Agile mindset is one of the many terms in the Agile world that a lot of us probably understand differently. Despite the various interpretations, there is a consensus that an agile mindset embraces iteration, collaboration, proactiveness, and change. It prioritizes customer value and favors constant learning through experiments. 

By definition, a mindset is “a person’s way of thinking and opinions.”

Therefore, an agile mindset is this internal predisposition that shifts your behavior, so collaboration, iterative execution, customer value, and experimentation become natural first choices. Once you switch to agile thinking, you are on your true path to agility and into the infinite game of continuously adapting and advancing. No wonder that a highly volatile industry such as software development, for example, is already predominantly filled with agile developers

Although lately, the discussion is mainly around the question, which is the right agile framework/method for you, a glimpse at the agile manifesto (where it all began) reminds us, the important part has always been the mindset. 


The Agile mindset: image by Ahmed Sidky,

The manifesto itself talks about values and principles, giving guidelines and priorities that will lead you to agility. What exactly you do daily and how you decide to manifest those in your operations is in your own hands, depending on your needs and goals.

Agile Mindset vs Agile Frameworks 

So what happened to agile?
How did we come to a situation where we do not ask ourselves

  • Does this make sense?


  • What is written in the guide? 

In my personal opinion, two powerful forces met: economic interest and the wish for a shortcut. 

As I see it, the short version of the story is: The agile pioneers shared with enthusiasm the great results they achieved following the agile principles. The rest of the business world said, “I want that too! Fast.” or “Tell me what I should tell my people to do so that we can achieve these results.” So the consultants and coaches adapted to this new market need. 

As we know, supply follows demand, so it is no wonder that in the brief span of 15-20 years, over 70 different Agile frameworks emerged, and hundreds of different certification programs were launched.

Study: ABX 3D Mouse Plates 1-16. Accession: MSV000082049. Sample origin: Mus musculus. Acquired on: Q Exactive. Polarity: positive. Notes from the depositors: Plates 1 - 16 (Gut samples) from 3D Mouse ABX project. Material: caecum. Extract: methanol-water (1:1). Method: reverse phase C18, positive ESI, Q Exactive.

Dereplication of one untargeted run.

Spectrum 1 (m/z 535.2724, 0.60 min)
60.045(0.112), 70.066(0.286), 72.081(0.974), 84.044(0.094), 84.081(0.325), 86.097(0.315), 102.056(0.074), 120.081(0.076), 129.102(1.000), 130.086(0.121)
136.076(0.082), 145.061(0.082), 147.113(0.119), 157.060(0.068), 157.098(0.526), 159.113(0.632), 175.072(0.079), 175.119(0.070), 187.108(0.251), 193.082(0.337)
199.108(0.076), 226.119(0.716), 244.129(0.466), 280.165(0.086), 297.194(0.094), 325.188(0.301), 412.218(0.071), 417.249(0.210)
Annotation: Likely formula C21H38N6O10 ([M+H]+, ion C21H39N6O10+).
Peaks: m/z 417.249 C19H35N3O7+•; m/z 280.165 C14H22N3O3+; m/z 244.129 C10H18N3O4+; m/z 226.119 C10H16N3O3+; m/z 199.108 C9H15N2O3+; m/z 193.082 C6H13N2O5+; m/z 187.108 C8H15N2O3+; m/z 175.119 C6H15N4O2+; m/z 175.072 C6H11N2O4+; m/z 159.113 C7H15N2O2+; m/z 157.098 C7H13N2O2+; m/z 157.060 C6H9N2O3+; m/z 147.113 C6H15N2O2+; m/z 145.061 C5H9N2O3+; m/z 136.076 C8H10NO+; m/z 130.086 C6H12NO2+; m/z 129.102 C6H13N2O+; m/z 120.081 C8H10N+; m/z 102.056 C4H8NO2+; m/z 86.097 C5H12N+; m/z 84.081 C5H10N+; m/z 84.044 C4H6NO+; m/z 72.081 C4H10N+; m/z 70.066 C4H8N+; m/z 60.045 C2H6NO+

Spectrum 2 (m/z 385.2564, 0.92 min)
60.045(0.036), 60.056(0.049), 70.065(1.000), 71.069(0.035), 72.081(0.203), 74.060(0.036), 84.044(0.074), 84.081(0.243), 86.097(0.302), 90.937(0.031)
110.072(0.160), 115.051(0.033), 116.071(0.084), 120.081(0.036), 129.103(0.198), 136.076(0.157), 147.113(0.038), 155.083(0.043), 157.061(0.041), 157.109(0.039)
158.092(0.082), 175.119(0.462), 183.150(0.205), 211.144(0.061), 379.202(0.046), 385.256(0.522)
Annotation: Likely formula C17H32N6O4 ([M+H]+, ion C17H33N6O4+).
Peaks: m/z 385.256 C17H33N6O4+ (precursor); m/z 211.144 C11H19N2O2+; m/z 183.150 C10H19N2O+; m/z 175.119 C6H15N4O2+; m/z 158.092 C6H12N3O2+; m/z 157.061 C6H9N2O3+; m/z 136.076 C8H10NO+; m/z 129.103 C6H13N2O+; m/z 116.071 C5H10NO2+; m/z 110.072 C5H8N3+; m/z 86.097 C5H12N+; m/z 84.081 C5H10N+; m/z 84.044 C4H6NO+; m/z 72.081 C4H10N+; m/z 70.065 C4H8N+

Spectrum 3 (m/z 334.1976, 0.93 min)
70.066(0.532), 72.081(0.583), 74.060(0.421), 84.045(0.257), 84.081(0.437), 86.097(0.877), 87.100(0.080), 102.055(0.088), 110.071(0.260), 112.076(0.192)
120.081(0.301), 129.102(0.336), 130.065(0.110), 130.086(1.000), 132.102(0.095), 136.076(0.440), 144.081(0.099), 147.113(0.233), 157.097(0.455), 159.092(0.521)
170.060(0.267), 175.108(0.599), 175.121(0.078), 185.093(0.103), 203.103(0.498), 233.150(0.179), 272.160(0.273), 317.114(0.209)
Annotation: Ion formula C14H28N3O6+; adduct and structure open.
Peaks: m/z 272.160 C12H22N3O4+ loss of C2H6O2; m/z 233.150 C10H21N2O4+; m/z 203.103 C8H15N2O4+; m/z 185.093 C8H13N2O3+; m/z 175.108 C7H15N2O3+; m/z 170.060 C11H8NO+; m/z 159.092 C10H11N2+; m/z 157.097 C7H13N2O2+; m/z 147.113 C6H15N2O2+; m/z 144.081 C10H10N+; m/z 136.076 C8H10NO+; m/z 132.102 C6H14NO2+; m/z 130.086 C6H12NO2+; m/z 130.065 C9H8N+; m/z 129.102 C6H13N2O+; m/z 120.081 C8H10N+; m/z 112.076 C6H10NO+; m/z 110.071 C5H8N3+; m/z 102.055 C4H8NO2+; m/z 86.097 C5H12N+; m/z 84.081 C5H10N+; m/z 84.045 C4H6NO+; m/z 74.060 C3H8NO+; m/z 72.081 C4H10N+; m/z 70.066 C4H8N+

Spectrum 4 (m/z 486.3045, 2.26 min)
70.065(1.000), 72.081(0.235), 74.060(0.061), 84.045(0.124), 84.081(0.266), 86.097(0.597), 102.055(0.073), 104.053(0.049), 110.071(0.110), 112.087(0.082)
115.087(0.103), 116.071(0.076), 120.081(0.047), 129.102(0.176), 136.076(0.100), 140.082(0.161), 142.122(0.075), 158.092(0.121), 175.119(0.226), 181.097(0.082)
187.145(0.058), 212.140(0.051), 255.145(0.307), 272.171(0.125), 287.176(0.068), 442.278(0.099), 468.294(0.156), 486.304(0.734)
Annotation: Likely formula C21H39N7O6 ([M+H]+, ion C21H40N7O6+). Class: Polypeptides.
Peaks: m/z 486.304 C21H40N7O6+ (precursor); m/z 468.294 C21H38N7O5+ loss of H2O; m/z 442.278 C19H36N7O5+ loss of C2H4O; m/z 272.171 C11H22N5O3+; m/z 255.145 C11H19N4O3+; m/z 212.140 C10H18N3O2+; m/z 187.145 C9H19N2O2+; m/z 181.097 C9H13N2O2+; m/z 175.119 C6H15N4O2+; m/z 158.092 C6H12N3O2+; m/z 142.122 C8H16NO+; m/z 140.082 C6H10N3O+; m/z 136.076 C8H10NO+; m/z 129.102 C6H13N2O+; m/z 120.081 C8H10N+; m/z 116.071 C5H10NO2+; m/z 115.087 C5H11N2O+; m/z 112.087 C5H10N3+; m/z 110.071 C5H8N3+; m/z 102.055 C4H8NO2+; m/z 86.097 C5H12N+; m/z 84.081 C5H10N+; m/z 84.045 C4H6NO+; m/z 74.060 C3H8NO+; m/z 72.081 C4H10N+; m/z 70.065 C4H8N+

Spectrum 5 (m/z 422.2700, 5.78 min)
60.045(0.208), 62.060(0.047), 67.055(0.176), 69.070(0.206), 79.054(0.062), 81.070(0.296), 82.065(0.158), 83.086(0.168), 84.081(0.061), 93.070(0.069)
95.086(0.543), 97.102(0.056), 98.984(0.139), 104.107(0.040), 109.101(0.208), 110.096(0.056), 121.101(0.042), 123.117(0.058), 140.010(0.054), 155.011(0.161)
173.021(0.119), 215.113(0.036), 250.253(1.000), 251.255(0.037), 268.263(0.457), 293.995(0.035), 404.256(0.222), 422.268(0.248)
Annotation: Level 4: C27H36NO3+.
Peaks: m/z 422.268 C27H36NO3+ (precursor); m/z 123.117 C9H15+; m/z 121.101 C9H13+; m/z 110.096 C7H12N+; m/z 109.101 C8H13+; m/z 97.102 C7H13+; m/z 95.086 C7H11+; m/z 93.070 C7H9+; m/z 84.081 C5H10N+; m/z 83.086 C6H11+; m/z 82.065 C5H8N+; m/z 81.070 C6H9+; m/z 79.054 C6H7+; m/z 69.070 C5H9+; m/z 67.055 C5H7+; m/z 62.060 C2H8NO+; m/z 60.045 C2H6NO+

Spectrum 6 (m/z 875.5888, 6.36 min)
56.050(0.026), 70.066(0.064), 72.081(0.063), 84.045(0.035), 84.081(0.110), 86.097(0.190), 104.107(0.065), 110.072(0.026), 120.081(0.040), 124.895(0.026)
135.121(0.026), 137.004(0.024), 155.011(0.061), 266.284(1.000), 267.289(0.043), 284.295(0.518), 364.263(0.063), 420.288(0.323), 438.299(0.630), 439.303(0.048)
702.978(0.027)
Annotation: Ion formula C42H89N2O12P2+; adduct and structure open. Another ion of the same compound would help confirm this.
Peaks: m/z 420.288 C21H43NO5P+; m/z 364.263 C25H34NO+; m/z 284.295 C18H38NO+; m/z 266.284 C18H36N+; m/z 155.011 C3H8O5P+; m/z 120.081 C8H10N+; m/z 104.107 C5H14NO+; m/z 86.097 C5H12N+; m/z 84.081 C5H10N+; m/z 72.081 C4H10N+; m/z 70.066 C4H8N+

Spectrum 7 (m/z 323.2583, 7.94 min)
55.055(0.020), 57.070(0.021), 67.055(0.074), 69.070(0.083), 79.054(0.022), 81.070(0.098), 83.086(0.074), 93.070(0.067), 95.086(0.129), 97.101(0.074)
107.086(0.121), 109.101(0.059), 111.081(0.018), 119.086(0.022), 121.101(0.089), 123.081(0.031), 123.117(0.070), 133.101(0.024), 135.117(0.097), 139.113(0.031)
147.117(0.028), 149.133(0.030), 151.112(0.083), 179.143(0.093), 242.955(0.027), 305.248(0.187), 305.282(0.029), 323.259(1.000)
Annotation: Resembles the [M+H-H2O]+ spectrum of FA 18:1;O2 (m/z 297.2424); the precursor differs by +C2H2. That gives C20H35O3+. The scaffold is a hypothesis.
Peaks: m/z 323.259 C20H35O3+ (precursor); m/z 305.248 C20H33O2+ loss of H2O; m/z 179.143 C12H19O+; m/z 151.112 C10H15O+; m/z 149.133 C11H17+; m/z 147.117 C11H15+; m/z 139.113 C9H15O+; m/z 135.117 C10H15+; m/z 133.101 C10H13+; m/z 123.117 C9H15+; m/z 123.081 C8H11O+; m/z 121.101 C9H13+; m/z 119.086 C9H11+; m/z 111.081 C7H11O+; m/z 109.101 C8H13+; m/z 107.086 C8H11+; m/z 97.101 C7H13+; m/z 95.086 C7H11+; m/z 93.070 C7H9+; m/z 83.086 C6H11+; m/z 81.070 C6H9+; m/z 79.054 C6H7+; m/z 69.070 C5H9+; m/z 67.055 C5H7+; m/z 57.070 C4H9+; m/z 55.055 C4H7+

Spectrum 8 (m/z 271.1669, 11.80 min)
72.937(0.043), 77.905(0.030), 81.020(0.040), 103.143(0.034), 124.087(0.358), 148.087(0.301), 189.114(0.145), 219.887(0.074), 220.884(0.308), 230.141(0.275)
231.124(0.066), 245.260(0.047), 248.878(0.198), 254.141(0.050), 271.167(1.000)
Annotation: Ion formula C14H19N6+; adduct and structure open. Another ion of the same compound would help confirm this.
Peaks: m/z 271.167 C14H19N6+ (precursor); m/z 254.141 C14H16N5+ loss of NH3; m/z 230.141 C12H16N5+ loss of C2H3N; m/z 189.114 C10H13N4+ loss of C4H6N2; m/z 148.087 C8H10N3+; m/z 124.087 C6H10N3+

Frameworks as a starting point. 

It is simpler to follow the rules than to shift your mindset. It also takes a lot less time to introduce new rules than to create a new environment.

The goal of the newly created frameworks is to offer a shortcut to agility and if their role is understood correctly, the tools can indeed do that. 

It is crucial, however, to see them as a starting point, not as a silver bullet or a fast lane ticket to business agility.

Introducing a framework, sending your employees to a course to get certified, implementing tools, hiring consultants, those are all essential and necessary steps to create and train agility habits.

But this should only be the start. Simply following the steps will not magically set your mind on agile frequency. A mindset shift requires time and effort on a personal level, that is beyond any certification program. 

Agile onion

The Agile Onion / 
Image from:

My analogy is with learning a foreign language. You visit a course, you pass a test, you get your certificate. This does not automatically mean you are a fluent speaker, who knows all the words in that particular language. Or that you should use only the words you learned in the course, and all other words are wrong because they are not in your dictionary. It merely means you have learned the basic rules and the logic of the language, and you should continue exploring and mastering it on your own now.

The same is true when adopting agile. It is ok to start with a framework. Just do not stop there.

Thinking about it, clinging to the outlined rules of a single agile framework is maybe the most unagile thing you can do. It is a signal of a superficial change, where you are trying a new tool in the same old environment of command and control.